The sequester that has been threatened is now upon us and WILL affect our students and schools. Some of the ways that the sequester will affect education are more obvious than others. Here are the top five ways that the sequester can affect students and education as a whole.
4. WIC (Women, Infant and Children) is being cut
It may seem odd that decreasing funding for WIC could affect school aged students, but any time nutrition is involved it can cause a ripple effect. WIC is a food supplement program for pregnant and breastfeeding mothers, infants, and children up to five years of age. Students in early childhood programs and some in kindergarten may receive WIC benefits. This includes food such as milk, eggs, bread, and produce as well nutrition classes and wellness checks. Any older siblings may not receive WIC checks, but the entire family benefits from the food. WIC will have to trim the budget somehow, whether it is by decreasing the amount of food or types of food offered or by changing income guidelines so fewer families are benefited.
3. Government employees being placed on furlough
The income decrease for families facing furlough can put quite a strain on students. It may cause families to have less food, give up a vehicle, choose between having hot water and electricity, or even lose their home. Older students may take on a job/s to help lessen the financial burden.
Students may have to change schools due to moving, or their grades may drop, they may not have clean clothes, or may steal food and/or school supplies. When life becomes unpredictable, unstable, and stressful at home; students’ behavior often changes. It is not uncommon for parents to tell students not to discuss financial difficulties, so it may be up to teachers and counselors to take students aside whose behavior has changed or grades have dropped and offer support.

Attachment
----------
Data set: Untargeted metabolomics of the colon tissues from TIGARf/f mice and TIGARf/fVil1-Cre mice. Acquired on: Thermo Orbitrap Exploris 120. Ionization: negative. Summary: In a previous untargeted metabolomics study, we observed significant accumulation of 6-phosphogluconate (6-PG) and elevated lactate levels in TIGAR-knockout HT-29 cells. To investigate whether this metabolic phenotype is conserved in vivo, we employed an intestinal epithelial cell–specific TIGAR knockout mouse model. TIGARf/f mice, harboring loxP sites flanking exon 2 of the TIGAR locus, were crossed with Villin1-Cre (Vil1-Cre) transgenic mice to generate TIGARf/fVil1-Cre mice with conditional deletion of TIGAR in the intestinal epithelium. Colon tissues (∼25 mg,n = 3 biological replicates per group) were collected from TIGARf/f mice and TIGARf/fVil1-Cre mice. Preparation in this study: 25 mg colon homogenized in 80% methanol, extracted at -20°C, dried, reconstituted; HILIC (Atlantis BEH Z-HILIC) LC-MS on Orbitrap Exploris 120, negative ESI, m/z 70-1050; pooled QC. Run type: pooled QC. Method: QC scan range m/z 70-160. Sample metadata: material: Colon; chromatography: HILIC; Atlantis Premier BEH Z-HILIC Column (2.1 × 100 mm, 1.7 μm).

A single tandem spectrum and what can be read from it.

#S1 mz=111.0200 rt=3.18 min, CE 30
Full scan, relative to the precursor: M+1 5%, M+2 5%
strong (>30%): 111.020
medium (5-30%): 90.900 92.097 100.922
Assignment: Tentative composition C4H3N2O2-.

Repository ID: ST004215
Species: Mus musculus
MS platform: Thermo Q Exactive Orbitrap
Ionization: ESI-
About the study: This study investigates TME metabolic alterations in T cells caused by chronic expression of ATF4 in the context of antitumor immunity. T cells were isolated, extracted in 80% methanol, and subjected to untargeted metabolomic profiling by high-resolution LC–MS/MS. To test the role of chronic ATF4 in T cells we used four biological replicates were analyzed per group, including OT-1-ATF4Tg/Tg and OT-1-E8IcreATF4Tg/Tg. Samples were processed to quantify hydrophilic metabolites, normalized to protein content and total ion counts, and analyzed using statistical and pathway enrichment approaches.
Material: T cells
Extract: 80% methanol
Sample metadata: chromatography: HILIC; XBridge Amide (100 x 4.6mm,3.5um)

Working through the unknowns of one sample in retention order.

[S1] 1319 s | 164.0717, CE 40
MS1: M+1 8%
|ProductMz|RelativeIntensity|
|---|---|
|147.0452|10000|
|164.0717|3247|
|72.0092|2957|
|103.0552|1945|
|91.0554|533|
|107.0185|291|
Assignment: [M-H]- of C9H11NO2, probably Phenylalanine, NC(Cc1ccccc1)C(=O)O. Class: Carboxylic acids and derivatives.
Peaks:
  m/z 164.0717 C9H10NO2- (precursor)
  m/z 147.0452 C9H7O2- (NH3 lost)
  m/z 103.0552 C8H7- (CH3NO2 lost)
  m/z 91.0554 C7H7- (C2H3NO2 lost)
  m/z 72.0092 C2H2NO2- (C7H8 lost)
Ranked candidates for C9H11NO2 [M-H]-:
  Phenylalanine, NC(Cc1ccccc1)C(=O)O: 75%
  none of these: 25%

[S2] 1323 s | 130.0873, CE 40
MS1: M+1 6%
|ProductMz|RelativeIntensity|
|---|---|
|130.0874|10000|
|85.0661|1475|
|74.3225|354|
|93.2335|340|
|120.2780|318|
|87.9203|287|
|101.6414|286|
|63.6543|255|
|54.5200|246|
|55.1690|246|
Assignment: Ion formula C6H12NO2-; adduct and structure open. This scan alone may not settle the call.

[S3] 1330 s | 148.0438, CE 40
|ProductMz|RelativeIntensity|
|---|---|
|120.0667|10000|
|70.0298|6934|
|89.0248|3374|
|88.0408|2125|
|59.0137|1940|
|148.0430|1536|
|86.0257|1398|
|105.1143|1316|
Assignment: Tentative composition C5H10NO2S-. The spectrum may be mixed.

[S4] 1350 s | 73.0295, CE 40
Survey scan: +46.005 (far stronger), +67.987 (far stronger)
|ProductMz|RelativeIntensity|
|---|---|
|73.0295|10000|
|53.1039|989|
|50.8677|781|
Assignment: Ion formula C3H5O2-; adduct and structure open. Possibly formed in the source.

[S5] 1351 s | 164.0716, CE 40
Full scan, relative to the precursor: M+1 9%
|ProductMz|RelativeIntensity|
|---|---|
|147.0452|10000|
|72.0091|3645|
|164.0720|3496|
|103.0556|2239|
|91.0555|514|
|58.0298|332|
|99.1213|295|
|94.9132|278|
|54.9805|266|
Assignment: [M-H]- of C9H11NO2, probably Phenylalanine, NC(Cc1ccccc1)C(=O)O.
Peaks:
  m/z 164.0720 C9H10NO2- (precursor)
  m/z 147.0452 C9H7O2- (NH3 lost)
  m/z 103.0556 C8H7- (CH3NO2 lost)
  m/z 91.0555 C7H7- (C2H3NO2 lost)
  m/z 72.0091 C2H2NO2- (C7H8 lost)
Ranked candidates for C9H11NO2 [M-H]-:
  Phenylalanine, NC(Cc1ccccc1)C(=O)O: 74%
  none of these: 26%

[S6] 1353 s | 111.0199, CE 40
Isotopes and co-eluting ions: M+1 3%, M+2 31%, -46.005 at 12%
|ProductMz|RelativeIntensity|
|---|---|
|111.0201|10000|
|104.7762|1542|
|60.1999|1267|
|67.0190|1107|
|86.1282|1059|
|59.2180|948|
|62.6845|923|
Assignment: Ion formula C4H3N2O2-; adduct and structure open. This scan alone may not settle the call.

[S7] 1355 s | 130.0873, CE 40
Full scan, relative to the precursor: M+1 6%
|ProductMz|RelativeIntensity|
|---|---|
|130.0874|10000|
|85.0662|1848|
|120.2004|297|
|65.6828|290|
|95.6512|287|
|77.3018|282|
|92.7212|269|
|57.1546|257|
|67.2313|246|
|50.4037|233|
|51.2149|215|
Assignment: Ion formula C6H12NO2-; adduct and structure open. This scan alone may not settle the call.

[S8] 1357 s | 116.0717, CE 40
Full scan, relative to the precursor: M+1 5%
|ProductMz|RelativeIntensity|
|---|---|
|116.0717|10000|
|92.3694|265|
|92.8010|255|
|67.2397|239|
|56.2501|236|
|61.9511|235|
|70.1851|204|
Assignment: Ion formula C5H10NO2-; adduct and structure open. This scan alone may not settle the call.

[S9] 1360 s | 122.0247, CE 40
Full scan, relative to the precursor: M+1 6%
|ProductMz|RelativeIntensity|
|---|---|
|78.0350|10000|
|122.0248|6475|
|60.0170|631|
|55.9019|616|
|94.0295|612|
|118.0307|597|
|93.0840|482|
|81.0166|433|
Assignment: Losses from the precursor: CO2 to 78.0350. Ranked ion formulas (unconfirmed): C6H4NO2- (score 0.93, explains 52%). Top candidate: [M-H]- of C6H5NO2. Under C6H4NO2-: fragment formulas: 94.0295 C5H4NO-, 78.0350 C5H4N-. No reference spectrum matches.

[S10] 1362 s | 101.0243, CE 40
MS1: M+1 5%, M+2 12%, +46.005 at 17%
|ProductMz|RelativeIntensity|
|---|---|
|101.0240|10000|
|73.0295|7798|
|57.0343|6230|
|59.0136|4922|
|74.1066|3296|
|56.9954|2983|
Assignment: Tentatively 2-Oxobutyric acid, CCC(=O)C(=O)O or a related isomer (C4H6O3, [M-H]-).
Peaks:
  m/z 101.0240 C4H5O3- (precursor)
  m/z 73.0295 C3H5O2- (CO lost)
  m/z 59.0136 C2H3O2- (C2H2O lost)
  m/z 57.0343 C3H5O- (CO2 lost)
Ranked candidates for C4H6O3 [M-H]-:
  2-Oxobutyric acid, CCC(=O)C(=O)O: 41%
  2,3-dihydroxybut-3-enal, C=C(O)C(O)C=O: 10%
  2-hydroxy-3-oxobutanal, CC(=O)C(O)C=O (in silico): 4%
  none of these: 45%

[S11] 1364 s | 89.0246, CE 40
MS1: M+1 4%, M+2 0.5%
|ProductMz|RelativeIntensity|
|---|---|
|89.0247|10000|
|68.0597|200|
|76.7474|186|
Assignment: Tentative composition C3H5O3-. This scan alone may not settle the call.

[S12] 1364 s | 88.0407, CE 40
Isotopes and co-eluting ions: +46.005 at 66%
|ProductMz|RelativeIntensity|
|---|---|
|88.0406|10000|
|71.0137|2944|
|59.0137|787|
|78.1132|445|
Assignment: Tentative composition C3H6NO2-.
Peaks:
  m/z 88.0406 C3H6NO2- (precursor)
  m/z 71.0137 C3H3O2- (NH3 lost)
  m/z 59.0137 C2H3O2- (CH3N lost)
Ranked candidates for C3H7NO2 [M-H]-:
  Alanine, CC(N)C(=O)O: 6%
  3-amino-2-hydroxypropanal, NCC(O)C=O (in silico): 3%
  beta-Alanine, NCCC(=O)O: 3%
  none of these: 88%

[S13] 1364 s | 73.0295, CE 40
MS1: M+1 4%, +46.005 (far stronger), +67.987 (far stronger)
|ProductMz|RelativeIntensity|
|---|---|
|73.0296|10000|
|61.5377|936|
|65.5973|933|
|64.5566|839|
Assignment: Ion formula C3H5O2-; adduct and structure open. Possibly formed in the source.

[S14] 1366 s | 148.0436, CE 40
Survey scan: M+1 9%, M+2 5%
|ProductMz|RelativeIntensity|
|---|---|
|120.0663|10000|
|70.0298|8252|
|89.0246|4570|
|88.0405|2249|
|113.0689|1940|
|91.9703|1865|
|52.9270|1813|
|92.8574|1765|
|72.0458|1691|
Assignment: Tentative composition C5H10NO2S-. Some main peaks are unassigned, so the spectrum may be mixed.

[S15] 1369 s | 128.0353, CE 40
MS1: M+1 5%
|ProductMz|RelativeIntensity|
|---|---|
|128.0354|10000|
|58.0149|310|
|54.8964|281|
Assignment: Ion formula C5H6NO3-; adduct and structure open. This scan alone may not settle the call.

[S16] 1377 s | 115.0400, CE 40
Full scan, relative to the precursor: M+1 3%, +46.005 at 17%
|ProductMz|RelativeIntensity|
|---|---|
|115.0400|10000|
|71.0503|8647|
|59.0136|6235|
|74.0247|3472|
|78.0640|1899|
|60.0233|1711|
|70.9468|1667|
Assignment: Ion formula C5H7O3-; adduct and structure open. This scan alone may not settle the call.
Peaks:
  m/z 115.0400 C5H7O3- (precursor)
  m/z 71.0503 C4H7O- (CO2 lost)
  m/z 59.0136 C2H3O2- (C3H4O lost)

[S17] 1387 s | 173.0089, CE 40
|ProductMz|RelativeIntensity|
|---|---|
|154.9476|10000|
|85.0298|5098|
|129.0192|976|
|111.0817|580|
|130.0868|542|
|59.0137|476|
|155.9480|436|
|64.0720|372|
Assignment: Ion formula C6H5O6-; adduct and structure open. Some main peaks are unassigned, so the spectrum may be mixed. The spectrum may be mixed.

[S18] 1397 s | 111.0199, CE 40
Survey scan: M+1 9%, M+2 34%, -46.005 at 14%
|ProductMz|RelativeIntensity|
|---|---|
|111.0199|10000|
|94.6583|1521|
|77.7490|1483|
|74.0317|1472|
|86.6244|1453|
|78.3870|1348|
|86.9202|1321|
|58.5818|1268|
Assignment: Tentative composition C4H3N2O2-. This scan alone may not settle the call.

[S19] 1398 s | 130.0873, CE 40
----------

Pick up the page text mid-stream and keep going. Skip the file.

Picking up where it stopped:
2. Head Start funding is being decreased by $400,000,000+
Head Start helps low income students with and without disabilities receive preschool. Head Start has assisted many students and helped identify special needs for many years. With this decrease in funding at least 70,000 students will no longer be a part of this program.
1. Special education will lose $840,000,000
Even though special education is mandated by the federal government, losing the funding will cause schools to find the money from other places. Schools may be forced to choose between certain programs so that the money can be used for special education. Some staff may lose their jobs and classroom sizes may become larger. New books and curriculum may have to wait as well as new furniture and school supplies.
The Washington Post listed how different areas would be affected by the sequester in each state. Even though Kansas and Missouri will both be affected, Missouri is estimated to lose more. Missouri is expected to lose $11.9 million in education and Kansas is expected to lose $5.5 million. Check the Washington Post for more detailed information on how the sequester will affect education in Kansas and Missouri (or whichever state you live in) click here.
We can not be exactly sure how the sequester will affect schools or the economy, but we need to remember that what affects us affects our kids too.